Want to learn more about Venus Fly Trap Trivia
Get individual care schedule and reminders for your plant with our app Planta. Never kill a plant again!
The Venus flytrap, Dionaea muscipula, is one of the most popularly grown carnivorous plants around the world. Native to some localities in North and South Carolina, this plant is unfortunately threatened by habitat loss. The natural distribution is today rather small, not exceeding a 90 mile (144 km) radius.
Although threatened in its native habitat, this unique plant is still rather easy to cultivate commercially and it’s a popular plant often seen for sale in plant shops. It’s one of a few carnivorous plants that closes its trap when catching a bug. It’s also the fastest one to do that.
Apart from the wild form of the plant there’s also a great number of different cultivars created by hybridizers and hobbyists around the world. Many of which have very interesting shapes and colors of the leaves and traps. Although the natural, standard form of the plant is green with red or reddish insides of the traps there are cultivars with fully dark red, green or yellow green leaves, or leaves with different patterns.
This plant can be challenging if you’re not used to growing carnivorous plants. Many would say it’s a plant that can be difficult to keep happy and thriving, and that’s true if you grow it indoors. This is due to it having some special care requirements compared to most other plants. The Venus flytrap is a plant that is best grown outside in the summer months and kept in a cool spot for its dormancy. Given that it’s not very demanding at all.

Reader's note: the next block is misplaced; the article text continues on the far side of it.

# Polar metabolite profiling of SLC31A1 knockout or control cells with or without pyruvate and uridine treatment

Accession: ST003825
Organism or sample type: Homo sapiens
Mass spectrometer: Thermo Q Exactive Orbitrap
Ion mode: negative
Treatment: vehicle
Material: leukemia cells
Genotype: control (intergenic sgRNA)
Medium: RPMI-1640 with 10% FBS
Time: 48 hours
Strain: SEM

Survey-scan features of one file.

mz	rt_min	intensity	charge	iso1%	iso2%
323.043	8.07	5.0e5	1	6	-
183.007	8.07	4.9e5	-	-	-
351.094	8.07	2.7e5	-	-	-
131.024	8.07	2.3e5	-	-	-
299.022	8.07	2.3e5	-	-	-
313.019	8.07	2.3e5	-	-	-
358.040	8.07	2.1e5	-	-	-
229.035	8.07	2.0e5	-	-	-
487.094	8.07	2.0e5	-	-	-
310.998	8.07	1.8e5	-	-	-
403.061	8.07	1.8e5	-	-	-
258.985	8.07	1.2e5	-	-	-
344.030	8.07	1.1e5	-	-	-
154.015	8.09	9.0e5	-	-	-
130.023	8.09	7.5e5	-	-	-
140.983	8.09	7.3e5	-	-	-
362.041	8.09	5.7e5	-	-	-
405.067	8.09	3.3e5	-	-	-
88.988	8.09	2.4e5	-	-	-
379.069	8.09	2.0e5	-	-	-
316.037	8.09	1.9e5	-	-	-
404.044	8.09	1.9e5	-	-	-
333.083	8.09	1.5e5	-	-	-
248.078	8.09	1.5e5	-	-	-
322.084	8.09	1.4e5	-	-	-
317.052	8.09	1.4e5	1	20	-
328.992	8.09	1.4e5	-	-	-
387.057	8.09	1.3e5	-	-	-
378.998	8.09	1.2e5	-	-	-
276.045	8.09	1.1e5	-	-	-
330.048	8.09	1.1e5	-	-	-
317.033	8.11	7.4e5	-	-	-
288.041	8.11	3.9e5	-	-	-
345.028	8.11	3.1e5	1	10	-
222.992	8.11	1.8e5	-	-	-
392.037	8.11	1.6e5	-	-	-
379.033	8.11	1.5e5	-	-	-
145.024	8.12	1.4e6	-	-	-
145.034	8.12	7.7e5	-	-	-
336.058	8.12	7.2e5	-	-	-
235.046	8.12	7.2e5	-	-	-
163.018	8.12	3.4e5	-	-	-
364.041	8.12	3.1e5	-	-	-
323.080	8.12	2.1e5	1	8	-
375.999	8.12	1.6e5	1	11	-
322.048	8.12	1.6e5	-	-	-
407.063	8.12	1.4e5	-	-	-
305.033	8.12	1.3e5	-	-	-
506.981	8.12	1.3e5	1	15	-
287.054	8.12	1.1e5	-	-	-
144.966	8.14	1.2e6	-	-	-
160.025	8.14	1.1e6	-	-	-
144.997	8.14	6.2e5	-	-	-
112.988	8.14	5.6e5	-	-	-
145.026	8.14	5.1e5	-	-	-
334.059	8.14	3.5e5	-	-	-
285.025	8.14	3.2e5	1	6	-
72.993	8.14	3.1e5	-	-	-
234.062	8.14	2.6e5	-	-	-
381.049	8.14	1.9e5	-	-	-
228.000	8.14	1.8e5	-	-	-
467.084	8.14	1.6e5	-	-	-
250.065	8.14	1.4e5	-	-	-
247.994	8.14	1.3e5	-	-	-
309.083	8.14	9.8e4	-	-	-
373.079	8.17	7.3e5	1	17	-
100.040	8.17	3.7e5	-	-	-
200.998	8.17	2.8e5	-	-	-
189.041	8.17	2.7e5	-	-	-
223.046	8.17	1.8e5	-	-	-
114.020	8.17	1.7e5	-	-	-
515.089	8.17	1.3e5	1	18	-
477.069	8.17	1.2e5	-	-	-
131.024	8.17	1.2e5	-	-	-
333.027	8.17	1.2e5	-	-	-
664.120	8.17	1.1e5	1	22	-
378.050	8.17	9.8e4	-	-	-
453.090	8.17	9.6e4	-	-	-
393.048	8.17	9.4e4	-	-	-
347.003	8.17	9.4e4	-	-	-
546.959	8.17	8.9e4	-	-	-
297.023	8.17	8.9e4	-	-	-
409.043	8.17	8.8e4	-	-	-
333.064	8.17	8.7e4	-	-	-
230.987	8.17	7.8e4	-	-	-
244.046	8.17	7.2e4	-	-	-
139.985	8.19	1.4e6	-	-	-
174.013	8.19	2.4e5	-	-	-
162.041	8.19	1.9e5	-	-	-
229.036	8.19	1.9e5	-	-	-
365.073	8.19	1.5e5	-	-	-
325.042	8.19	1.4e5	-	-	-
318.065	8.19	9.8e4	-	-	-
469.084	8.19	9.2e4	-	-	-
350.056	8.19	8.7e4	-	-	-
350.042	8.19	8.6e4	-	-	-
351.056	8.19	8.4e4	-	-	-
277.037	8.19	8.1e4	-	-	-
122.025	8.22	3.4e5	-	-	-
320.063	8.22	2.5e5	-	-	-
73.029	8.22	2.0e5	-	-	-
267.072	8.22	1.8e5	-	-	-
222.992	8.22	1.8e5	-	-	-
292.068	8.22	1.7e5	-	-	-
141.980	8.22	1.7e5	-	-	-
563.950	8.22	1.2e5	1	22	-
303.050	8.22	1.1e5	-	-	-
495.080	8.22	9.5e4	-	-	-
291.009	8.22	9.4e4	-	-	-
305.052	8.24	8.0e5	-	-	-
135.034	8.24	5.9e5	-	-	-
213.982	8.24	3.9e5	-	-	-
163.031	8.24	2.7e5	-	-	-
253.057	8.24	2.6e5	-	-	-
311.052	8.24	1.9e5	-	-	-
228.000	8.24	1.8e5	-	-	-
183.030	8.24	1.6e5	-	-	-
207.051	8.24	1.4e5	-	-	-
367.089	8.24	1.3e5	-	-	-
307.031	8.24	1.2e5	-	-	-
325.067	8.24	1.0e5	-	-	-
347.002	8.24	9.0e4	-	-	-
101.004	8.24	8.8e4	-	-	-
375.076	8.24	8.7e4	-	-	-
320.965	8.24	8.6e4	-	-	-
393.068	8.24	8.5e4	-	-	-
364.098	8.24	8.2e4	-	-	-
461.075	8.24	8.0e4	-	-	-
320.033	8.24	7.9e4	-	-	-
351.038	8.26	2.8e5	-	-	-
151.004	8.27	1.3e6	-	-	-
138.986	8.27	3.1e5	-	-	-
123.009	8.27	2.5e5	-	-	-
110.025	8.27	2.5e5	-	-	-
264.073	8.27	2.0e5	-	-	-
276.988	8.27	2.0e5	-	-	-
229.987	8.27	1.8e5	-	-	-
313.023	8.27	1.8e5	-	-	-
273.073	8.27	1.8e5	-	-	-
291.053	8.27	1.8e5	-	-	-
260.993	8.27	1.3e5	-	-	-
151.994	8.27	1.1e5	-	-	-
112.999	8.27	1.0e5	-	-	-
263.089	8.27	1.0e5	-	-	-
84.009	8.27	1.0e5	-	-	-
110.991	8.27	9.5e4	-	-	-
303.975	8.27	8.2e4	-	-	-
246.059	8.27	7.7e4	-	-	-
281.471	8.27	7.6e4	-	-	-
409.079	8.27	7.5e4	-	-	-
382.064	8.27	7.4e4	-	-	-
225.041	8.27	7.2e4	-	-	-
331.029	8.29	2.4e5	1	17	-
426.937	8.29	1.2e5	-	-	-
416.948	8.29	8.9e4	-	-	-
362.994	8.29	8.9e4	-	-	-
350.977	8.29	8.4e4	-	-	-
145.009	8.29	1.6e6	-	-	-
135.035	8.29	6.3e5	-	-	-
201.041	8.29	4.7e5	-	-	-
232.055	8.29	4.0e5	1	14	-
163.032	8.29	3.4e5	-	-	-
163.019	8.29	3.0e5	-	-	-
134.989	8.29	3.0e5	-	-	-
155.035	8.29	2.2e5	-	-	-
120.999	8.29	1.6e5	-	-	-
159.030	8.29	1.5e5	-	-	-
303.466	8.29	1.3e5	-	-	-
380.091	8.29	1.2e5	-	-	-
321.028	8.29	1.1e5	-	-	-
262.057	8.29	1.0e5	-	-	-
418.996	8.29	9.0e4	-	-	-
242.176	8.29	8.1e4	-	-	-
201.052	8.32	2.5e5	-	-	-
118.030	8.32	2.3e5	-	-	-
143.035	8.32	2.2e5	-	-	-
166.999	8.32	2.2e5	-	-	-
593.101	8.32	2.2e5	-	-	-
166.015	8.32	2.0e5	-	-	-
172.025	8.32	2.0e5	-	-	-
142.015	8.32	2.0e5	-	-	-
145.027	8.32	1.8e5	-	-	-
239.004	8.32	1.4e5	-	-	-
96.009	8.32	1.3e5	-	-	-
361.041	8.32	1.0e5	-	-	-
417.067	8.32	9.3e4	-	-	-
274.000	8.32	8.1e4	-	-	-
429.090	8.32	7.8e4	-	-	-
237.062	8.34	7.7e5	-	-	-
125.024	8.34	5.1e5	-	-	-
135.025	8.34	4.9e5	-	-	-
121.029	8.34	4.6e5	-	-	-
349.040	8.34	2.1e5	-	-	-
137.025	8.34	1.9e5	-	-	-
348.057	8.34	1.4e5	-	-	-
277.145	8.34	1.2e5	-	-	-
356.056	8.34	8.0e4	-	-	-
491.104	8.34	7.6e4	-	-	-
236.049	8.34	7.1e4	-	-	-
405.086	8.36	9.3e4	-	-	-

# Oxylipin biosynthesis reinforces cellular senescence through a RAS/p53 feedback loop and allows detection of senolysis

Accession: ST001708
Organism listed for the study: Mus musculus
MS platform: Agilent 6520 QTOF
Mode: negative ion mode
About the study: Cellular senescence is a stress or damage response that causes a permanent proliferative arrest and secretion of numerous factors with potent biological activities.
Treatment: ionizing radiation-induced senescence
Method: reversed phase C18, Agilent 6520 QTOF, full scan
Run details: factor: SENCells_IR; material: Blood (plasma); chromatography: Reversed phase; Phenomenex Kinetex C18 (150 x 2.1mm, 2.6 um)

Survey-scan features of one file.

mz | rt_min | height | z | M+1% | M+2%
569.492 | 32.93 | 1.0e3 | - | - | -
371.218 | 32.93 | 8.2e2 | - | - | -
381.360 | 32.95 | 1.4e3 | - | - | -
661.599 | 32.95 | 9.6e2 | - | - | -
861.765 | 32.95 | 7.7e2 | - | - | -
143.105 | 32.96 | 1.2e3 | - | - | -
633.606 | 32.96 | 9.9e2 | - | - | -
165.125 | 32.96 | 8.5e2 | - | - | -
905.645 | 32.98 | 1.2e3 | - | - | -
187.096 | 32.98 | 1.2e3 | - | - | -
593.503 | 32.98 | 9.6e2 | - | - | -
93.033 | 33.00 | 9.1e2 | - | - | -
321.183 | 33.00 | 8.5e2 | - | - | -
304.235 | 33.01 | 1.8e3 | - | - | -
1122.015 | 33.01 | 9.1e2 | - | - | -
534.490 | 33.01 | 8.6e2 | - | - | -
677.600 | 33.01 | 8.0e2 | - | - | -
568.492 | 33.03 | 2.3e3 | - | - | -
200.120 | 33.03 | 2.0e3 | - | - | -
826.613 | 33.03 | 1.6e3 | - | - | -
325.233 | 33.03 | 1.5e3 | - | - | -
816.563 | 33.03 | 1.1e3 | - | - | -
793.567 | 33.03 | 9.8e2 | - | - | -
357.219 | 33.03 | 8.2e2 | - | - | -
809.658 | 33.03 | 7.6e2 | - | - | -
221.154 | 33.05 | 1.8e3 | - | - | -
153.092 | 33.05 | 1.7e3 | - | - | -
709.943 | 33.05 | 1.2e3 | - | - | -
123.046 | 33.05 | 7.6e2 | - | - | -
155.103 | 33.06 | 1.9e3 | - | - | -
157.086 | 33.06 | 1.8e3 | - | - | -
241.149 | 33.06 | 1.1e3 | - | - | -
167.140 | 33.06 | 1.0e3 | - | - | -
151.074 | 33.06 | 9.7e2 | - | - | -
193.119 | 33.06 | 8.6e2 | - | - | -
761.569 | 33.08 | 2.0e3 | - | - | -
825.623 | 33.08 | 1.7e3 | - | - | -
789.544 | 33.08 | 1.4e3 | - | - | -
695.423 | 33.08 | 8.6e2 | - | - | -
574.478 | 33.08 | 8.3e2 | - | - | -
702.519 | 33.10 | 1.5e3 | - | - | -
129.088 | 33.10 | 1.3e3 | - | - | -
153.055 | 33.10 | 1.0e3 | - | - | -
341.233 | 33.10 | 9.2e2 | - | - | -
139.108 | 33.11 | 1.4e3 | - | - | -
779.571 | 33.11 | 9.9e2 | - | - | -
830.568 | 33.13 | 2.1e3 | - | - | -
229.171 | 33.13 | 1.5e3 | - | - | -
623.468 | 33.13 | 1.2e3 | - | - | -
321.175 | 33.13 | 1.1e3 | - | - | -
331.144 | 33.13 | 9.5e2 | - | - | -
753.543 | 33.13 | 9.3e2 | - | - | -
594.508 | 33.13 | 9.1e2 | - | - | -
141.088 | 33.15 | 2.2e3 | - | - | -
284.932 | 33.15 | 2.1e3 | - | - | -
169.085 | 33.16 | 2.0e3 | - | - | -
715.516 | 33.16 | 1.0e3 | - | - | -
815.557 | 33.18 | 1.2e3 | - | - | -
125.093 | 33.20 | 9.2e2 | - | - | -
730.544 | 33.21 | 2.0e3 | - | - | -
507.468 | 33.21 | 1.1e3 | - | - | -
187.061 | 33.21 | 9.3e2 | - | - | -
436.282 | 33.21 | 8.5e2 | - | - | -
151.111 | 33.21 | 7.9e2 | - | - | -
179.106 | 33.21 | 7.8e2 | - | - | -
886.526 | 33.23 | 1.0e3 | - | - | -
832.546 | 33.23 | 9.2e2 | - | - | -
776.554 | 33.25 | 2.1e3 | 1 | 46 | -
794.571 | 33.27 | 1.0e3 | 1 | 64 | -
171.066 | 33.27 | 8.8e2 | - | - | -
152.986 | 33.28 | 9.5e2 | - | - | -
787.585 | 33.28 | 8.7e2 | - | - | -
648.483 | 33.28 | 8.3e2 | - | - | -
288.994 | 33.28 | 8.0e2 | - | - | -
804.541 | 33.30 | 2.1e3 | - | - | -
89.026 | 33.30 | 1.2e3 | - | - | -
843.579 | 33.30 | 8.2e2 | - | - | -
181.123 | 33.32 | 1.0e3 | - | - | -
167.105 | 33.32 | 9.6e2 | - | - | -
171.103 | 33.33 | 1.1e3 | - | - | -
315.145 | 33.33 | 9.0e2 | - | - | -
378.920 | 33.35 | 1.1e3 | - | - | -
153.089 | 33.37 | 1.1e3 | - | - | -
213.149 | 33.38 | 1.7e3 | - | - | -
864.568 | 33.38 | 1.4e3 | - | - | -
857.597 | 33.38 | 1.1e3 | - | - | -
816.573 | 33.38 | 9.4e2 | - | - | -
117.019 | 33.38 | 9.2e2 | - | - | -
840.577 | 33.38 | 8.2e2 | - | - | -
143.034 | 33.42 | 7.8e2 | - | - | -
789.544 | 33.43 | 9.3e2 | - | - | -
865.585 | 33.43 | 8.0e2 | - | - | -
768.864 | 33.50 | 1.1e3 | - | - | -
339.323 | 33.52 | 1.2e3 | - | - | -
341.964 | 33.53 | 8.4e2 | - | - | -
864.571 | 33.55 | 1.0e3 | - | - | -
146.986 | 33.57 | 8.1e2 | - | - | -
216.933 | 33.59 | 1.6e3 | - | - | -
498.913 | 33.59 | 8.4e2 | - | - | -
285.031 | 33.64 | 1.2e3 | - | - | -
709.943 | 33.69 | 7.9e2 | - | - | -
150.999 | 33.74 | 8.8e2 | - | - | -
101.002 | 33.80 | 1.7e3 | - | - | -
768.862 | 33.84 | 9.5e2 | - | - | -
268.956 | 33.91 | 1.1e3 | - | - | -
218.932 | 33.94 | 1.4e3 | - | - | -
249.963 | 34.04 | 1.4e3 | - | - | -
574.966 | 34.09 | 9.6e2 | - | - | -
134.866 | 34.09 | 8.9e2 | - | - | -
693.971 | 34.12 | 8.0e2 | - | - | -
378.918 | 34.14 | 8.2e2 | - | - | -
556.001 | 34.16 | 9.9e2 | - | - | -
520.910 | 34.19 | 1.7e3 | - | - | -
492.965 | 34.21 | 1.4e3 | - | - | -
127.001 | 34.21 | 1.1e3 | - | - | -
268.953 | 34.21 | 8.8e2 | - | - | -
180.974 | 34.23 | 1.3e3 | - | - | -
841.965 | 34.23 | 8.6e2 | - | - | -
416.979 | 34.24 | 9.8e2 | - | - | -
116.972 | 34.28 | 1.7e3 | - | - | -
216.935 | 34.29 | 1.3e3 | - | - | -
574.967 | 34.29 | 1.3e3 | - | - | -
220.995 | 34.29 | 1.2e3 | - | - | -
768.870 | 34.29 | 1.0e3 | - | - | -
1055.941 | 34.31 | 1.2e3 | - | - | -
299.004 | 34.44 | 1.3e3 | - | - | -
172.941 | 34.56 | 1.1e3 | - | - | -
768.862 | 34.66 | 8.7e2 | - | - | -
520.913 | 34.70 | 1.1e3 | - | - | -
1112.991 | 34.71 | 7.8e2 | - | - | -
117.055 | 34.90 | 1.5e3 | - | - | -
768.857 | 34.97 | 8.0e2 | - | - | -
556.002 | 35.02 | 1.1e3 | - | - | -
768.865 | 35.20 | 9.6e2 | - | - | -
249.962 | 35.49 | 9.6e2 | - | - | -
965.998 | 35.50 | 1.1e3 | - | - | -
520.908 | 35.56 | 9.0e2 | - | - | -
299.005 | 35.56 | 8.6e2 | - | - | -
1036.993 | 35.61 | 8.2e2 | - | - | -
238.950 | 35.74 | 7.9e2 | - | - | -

Here is a summarized list of the most important things to keep in mind when growing this plant, and further below you’ll find more in-depth information about this wonderful plant’s care requirements:
Never use tap water or fertilizer - instead use filtered water, RO-water or rainwater.
Never let the soil dry up close to fully.
Acclimate it to direct sunlight exposure most of the day.
Let it get used to being grown outdoors in the summer months.
Give it a cool winter dormancy sheltered from freezing temperatures.
The reason why Venus flytraps catch insects in order to get nutrients is due to it growing on very nutrient poor soils. This adaptation is a good thing to keep in mind when growing this plant. Not only is it used to not having a lot of nutrients and minerals in the soil, but normal levels (an amount other plants would benefit from) will also easily kill it. It’s therefore important to avoid both fertilizing the plant like other plants, but also to avoid using too mineral rich water.
In most cases tap water is too high in minerals. It might not always affect the plant from the first watering but after a couple of waterings the mineral content will start to build up and it might slowly start to cause some decline in the plant. Best is to use either filtered water, rain water or other water types with a lower mineral content like RO-water instead.
This is a plant that’s also used to growing in areas with constantly moist soil. So in order to make sure it grows as good as possible it’s of highest importance to make sure the soil is always moist. It’s a good idea to grow it on a saucer or tray always filled with some water, especially if growing it in a porous substrate.